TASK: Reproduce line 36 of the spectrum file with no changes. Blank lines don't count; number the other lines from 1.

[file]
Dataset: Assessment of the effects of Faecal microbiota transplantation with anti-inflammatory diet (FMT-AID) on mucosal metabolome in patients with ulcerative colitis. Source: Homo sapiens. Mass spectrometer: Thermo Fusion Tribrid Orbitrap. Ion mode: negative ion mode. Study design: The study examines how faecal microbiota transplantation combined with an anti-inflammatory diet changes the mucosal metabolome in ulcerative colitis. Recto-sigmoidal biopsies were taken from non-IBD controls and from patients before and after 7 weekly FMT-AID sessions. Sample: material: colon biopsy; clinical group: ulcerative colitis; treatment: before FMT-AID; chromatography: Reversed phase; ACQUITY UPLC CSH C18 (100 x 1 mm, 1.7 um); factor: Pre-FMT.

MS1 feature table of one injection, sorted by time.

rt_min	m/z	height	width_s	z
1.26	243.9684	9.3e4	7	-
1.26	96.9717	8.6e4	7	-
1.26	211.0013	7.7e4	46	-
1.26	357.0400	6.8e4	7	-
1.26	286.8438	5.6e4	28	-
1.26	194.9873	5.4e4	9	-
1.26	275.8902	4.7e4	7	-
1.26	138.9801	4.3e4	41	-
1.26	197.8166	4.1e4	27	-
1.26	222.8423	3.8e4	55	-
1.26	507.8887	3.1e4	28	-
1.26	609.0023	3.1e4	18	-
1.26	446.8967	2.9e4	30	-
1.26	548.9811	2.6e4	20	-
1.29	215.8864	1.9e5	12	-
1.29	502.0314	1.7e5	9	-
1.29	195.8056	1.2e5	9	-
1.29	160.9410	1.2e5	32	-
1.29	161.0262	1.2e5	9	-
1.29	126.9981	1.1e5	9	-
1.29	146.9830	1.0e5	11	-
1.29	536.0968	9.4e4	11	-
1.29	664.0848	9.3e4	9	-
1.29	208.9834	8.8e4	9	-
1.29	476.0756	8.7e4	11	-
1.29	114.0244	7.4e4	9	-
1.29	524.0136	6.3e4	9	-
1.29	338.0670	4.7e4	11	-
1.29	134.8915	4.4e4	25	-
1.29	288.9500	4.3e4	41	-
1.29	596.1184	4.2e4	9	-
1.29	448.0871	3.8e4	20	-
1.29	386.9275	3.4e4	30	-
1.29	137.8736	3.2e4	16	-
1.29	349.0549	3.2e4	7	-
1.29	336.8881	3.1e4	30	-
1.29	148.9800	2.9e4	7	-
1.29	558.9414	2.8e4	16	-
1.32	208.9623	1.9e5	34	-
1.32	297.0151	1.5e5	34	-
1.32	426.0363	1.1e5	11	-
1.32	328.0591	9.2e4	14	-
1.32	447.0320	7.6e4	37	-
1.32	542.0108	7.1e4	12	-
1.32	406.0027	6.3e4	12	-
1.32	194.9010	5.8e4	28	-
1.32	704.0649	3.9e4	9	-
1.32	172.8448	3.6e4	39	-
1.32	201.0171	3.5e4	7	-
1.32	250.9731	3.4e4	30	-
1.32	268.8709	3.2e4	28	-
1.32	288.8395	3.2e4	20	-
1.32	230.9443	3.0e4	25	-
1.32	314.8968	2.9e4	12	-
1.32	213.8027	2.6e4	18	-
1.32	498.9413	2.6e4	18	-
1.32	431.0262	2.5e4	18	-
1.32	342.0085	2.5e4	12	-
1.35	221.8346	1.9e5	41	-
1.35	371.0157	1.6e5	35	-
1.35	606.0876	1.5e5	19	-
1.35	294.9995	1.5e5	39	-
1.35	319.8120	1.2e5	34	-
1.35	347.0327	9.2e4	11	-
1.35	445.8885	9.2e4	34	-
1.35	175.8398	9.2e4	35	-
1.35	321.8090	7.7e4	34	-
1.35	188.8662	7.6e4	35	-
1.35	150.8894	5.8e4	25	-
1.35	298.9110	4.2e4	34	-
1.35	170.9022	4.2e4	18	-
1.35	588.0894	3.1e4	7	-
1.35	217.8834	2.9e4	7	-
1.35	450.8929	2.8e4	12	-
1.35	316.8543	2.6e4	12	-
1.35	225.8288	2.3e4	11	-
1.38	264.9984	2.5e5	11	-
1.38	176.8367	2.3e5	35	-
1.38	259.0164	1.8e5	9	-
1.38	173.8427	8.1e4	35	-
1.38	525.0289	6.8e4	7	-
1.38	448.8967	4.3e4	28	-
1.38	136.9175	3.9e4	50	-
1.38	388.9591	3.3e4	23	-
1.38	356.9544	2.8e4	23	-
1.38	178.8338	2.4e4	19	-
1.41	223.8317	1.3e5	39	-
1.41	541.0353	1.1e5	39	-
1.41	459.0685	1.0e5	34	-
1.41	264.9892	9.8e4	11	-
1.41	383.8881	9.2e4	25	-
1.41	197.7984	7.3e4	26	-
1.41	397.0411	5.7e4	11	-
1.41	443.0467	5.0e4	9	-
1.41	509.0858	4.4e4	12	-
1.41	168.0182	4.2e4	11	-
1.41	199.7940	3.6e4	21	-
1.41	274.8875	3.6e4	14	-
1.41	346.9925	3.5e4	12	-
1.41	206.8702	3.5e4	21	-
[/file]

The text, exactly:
1.29	386.9275	3.4e4	30	-